True Costs of Production for Eldorado Gold

Let us use this methodology to take a look at Newmont's (NYSE:NEM) results and come up with the true cost figures for each ounce of production. When applying our methodology, we standardized the equivalent ounce conversion to use the average LBMA price for FY2013, which results in an iron-to-gold ratio of 12.85:1 iron tonnes to ounces of gold. Since our conversions change with metal prices, this may influence the total equivalent ounces produced for past quarters, which will make current-to-past quarter comparisons much more relevant.

Additionally, Eldorado Gold mines a concentrate mix of lead and zinc at its Stratoni mine in Greece, and we converted this mix to gold at a 1.5:1 ratio of tonnes of concentrate to ounces of gold, which was based on the average quarterly price for each sold tonne of concentrate (each tonne sold in FY2013 at an average of $850). We like to be precise, but minor changes in these ratios have little impact on the total average price; investors can use whatever ratios they feel most appropriately represent the by-product conversion.

Observations for Investors

Eldorado Gold's Q4FY13 true all-in costs (costs excluding write-downs) actually fell on a year-over-year basis from $1084 in Q4FY12 to $551 in Q4FY13, but the vast majority of this was related to a $90 million dollar tax credit versus a $29 million dollar tax charge, which will obviously throw this number way off. Thus for companies that experience large annual or quarterly impairments, we prefer to use the core non-tax costs (removing taxes and write-downs), which will give us a good idea of the comparative change in costs (i.e. are they rising or falling). But it will also understate costs, since it removes declared income taxes from the cost figure, so the true costs of production will be somewhere in between these numbers.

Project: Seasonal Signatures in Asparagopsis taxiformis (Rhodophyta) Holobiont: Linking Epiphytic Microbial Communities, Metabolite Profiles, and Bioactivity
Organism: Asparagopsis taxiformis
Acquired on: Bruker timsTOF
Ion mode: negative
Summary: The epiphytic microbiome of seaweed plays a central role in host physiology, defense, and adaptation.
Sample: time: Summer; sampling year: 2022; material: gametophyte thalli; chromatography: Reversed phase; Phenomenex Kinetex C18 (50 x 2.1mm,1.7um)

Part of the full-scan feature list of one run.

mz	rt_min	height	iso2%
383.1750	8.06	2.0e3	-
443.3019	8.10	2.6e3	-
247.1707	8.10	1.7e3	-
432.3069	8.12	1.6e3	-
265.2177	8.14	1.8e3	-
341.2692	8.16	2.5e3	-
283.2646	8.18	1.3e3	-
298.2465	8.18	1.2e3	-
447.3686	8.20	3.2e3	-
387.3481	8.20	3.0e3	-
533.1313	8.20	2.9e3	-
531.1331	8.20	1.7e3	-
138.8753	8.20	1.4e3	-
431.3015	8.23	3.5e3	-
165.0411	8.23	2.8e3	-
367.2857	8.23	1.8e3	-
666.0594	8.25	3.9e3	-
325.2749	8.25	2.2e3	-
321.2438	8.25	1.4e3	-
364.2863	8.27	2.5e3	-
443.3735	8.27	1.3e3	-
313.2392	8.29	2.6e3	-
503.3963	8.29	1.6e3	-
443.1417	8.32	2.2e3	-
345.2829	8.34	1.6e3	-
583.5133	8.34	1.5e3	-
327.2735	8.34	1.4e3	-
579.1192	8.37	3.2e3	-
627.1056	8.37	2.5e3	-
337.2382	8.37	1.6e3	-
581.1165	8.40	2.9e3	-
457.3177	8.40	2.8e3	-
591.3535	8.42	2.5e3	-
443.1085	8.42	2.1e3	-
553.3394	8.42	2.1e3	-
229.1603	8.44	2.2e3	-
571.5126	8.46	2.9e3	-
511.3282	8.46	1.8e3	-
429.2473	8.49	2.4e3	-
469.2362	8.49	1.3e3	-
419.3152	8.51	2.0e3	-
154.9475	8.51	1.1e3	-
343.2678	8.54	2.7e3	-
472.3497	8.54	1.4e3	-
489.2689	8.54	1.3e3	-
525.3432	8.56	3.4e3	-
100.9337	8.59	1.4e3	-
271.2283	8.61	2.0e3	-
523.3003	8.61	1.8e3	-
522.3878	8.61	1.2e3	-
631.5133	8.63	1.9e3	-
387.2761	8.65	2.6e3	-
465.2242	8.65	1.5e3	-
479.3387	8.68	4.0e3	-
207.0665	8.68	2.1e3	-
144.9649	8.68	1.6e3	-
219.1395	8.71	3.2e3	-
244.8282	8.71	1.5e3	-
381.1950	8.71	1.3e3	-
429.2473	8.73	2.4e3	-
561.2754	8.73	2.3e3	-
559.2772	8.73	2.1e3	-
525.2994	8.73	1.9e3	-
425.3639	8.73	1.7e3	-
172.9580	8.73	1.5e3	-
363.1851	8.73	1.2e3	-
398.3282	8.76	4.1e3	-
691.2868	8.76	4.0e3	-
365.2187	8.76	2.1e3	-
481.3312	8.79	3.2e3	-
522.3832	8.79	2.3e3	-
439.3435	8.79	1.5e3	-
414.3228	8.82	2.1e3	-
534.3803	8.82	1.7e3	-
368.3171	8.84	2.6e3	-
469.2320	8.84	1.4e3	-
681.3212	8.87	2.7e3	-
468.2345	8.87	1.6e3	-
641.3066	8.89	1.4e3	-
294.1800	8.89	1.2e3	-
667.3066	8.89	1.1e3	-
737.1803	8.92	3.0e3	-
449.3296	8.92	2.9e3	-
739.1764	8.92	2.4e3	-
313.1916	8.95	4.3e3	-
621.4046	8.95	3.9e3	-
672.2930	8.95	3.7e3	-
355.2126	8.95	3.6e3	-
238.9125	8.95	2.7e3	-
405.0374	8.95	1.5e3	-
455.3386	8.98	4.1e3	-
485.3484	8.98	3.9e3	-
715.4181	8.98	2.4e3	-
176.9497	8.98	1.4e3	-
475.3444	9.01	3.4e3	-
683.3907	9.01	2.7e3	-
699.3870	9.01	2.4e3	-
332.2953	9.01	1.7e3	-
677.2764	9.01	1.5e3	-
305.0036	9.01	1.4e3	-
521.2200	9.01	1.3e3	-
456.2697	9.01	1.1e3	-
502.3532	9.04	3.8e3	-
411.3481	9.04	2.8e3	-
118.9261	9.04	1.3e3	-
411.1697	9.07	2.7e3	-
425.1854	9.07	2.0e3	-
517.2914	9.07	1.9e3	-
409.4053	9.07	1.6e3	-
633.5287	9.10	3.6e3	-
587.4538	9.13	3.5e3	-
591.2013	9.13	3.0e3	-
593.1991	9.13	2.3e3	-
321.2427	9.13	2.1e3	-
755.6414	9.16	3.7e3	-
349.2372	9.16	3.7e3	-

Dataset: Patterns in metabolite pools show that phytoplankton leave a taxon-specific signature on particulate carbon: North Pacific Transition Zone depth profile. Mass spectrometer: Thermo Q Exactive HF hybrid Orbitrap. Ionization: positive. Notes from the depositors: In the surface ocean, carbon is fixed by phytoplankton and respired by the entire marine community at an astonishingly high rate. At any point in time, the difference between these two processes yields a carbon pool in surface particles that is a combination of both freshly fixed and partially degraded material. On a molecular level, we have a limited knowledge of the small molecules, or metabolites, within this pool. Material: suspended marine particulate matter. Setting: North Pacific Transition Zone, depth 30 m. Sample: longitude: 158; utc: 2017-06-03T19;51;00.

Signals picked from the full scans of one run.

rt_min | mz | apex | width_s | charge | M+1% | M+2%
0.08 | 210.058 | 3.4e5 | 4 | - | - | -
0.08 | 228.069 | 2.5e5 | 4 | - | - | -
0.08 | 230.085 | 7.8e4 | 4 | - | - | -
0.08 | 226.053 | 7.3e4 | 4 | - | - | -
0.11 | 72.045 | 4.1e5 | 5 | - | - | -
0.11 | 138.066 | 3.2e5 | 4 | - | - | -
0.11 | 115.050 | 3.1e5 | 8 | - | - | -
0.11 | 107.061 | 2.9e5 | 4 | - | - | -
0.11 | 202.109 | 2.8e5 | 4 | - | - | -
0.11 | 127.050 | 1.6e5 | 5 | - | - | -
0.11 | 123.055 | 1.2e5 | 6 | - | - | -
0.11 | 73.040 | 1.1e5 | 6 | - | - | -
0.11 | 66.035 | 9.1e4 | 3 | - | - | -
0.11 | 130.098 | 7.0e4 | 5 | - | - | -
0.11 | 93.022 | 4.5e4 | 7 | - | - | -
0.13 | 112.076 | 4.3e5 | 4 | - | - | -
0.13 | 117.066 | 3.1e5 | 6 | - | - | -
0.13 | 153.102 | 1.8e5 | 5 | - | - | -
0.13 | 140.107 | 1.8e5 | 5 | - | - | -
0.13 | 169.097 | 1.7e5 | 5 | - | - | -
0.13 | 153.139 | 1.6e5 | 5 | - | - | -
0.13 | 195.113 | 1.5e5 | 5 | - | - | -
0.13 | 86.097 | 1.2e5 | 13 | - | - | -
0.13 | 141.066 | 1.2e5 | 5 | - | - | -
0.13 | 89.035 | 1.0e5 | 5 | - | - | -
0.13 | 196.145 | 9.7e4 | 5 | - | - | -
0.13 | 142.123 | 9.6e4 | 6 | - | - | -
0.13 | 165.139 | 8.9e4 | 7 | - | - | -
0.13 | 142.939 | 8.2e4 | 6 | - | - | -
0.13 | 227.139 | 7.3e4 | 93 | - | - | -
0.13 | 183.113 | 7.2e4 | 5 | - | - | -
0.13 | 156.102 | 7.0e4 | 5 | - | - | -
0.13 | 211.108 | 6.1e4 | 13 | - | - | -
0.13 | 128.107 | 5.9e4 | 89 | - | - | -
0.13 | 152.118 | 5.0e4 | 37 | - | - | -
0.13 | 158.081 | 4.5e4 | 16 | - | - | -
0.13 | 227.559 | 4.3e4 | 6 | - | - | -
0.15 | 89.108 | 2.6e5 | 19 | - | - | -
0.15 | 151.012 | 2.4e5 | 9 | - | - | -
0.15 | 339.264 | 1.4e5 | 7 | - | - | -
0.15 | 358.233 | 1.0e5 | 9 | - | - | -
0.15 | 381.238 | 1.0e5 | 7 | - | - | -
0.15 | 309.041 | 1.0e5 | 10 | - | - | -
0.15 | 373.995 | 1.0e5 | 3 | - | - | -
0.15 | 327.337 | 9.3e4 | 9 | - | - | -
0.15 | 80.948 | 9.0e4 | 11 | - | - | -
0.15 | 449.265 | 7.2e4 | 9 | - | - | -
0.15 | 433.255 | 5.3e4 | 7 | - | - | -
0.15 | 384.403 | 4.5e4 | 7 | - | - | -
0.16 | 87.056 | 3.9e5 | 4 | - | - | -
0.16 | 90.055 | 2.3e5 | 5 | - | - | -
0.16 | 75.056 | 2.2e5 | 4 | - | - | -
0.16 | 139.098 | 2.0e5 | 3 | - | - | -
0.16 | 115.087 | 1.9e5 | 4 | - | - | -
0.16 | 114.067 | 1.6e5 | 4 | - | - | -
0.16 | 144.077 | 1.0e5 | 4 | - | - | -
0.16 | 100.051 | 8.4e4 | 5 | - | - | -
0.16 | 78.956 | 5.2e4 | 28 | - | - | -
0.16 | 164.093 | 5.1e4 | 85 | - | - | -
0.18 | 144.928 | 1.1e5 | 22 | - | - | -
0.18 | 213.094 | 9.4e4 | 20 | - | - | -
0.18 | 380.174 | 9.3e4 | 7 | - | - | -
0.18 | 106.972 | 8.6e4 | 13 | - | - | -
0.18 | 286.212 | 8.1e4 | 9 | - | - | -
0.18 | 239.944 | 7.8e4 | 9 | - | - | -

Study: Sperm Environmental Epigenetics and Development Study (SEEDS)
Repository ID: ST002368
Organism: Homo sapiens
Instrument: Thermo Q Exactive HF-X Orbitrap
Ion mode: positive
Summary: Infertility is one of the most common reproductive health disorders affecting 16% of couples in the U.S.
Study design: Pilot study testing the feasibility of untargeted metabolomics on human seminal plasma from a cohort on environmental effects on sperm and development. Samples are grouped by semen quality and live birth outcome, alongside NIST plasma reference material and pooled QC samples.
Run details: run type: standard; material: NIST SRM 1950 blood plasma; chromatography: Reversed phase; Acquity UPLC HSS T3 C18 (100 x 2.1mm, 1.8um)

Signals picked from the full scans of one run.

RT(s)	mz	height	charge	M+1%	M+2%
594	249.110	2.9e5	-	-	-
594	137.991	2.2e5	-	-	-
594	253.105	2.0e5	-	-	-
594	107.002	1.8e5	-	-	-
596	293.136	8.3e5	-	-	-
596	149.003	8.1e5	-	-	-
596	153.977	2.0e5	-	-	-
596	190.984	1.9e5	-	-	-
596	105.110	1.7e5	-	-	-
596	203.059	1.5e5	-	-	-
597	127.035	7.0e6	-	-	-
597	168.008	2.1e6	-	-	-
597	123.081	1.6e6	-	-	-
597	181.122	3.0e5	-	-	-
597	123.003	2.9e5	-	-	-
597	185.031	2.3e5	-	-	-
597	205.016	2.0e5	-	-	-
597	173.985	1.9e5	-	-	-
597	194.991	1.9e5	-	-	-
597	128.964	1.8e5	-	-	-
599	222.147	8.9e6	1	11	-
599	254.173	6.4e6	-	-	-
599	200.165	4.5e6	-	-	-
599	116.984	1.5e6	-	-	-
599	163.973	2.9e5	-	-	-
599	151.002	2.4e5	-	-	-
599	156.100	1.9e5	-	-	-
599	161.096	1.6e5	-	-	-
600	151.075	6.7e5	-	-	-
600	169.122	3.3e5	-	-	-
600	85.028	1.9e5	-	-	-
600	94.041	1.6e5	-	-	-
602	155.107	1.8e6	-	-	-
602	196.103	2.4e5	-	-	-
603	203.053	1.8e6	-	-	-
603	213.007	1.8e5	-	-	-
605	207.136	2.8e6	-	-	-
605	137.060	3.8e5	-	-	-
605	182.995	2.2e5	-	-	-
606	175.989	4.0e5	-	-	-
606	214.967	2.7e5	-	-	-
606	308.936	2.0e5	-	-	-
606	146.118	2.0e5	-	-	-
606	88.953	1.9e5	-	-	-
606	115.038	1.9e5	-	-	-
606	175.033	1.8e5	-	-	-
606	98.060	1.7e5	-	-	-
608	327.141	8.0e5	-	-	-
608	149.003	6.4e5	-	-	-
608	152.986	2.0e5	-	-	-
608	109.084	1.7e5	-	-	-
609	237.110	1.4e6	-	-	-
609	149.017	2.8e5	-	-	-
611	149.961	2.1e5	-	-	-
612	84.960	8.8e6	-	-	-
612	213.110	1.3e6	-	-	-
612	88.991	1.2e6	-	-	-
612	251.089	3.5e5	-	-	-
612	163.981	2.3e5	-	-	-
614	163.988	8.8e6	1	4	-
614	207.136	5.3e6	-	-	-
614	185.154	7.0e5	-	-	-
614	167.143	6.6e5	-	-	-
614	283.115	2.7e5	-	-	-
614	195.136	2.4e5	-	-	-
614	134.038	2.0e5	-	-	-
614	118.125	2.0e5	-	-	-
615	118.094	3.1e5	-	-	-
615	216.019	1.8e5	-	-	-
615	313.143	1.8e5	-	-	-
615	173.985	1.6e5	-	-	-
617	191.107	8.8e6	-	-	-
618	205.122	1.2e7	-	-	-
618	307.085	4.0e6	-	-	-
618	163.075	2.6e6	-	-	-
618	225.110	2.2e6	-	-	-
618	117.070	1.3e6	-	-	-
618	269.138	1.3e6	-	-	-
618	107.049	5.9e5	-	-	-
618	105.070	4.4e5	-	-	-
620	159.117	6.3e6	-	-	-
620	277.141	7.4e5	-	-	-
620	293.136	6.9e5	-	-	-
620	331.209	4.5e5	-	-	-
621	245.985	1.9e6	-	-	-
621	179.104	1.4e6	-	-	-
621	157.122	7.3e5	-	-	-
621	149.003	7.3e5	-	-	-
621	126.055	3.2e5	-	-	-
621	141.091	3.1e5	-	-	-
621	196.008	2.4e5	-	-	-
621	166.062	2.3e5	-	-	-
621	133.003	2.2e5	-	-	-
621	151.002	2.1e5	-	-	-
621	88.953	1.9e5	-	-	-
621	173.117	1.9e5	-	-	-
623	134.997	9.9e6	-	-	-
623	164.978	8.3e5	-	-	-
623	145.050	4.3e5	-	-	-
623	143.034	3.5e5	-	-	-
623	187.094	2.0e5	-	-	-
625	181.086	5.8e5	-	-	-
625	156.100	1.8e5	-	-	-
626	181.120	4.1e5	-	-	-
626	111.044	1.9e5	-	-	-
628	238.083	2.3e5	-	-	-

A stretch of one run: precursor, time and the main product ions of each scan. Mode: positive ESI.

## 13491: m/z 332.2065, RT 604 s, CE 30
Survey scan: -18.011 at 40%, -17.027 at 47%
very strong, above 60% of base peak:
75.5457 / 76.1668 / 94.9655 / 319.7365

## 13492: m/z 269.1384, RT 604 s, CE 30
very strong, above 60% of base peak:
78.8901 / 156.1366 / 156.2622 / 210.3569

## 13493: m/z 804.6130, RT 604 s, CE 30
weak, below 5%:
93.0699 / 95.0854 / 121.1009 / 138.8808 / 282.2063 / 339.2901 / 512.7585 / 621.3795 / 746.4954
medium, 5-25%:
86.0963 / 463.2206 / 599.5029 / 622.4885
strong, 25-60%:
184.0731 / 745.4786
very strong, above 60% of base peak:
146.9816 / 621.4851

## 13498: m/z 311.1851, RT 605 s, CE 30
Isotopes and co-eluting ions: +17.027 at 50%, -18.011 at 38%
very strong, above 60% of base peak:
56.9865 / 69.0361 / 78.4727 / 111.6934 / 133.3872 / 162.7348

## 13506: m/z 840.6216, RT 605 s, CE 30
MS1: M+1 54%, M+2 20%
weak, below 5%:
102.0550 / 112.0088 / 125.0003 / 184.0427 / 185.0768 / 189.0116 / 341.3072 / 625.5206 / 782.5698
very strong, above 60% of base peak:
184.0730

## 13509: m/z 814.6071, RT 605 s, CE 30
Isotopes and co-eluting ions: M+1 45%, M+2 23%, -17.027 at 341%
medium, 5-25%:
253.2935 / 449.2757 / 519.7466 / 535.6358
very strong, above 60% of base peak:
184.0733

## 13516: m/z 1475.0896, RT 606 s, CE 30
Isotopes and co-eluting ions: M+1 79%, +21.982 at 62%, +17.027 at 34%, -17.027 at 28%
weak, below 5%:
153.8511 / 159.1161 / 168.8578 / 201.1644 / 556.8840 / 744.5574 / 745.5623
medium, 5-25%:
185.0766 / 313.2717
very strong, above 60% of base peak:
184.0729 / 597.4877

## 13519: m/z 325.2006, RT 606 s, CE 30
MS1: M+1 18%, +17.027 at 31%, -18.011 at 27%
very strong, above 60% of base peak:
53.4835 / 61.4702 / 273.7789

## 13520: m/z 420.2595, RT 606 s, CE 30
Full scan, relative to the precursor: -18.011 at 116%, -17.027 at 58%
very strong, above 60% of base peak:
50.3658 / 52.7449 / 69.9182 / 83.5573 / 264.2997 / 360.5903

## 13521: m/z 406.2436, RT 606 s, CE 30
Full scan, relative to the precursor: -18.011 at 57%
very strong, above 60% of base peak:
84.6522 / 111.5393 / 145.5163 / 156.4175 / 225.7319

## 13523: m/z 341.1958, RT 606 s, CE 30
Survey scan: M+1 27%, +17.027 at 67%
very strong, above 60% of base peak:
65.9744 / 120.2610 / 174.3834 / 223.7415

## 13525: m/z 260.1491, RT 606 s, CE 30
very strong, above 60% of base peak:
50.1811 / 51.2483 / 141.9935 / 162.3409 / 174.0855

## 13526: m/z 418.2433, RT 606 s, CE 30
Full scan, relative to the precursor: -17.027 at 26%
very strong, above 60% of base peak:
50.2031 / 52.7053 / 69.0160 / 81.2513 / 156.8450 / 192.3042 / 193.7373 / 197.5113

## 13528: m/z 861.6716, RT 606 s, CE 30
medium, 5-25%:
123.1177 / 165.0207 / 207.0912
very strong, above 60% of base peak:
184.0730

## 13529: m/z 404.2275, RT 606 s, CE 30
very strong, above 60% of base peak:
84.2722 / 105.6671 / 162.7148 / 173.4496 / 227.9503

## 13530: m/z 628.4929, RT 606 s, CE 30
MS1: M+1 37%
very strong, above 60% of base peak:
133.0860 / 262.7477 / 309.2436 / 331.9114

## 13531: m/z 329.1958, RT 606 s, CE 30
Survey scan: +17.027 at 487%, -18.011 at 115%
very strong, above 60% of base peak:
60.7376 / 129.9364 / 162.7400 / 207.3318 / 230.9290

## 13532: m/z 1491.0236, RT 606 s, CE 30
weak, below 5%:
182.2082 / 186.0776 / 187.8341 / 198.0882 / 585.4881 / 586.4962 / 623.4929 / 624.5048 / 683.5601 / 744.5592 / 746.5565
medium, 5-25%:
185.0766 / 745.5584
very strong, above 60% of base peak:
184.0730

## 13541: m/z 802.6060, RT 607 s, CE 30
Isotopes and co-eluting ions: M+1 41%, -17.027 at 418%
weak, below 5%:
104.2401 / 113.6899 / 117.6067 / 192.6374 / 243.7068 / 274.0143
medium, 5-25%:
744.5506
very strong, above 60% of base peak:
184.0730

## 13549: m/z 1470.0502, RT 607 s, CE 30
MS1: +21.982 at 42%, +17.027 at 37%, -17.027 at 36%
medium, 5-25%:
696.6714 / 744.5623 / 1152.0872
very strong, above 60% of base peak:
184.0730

For the fourth quarter, Eldorado's core non-tax costs rose from $946 per ounce in Q4FY12 to $1015 in Q4FY13, which is a relatively average rise in costs that we've been seeing across the industry. On an annual basis, core non-tax costs rose from $918 in FY2012 to $983 in FY2013, this is (again) what we've been seeing across the industry.

Since almost all the intermediate to large miners experienced large write-downs, which affects our all-in true costs calculations, we think it is more relevant to compare their core costs. For this quarter, Eldorado's fourth quarter core costs of $1015 compare very well with its competitors as follows: Goldcorp (NYSE:GG) (core costs below $1100), Barrick Gold (NYSE:ABX) (core costs above $1300), Newmont Gold (core costs around $1250), Alamos Gold (NYSE:AGI) (core costs above $1150), Yamana Gold (NYSE:AUY) (core costs close to $1100), and Agnico-Eagle (NYSE:AEM) (core costs below $1100).

Conclusion for Investors

As investors can see, Eldorado had a very good quarter, as core costs are below almost all the other companies we cover despite a slow fourth quarter where gold production dropped.

In terms of the company outlook, Eldorado expects the following:

It seems that the company is expecting costs to rise around 10% from FY2013 levels (not surprising, as other miners expect 5-10% rises in FY2014), and we thus project that core costs will be a little bit higher than our Q4FY13 costs of $1015. Even though rises in costs are never pleasing for investors, this should still mean that Eldorado remains one of the lowest producers in the industry - a positive for Eldorado investors. However, we do note that the majority of the company's mines are in China, Turkey, and Greece - all countries that have major political risks for miners. This wouldn't be a reason for us not to invest in Eldorado, but it would be something to take into consideration in case the political situation in one or more of these countries deteriorates.

Disclosure: I am long GG, SGOL, AGI. I wrote this article myself, and it expresses my own opinions. I am not receiving compensation for it (other than from Seeking Alpha). I have no business relationship with any company whose stock is mentioned in this article.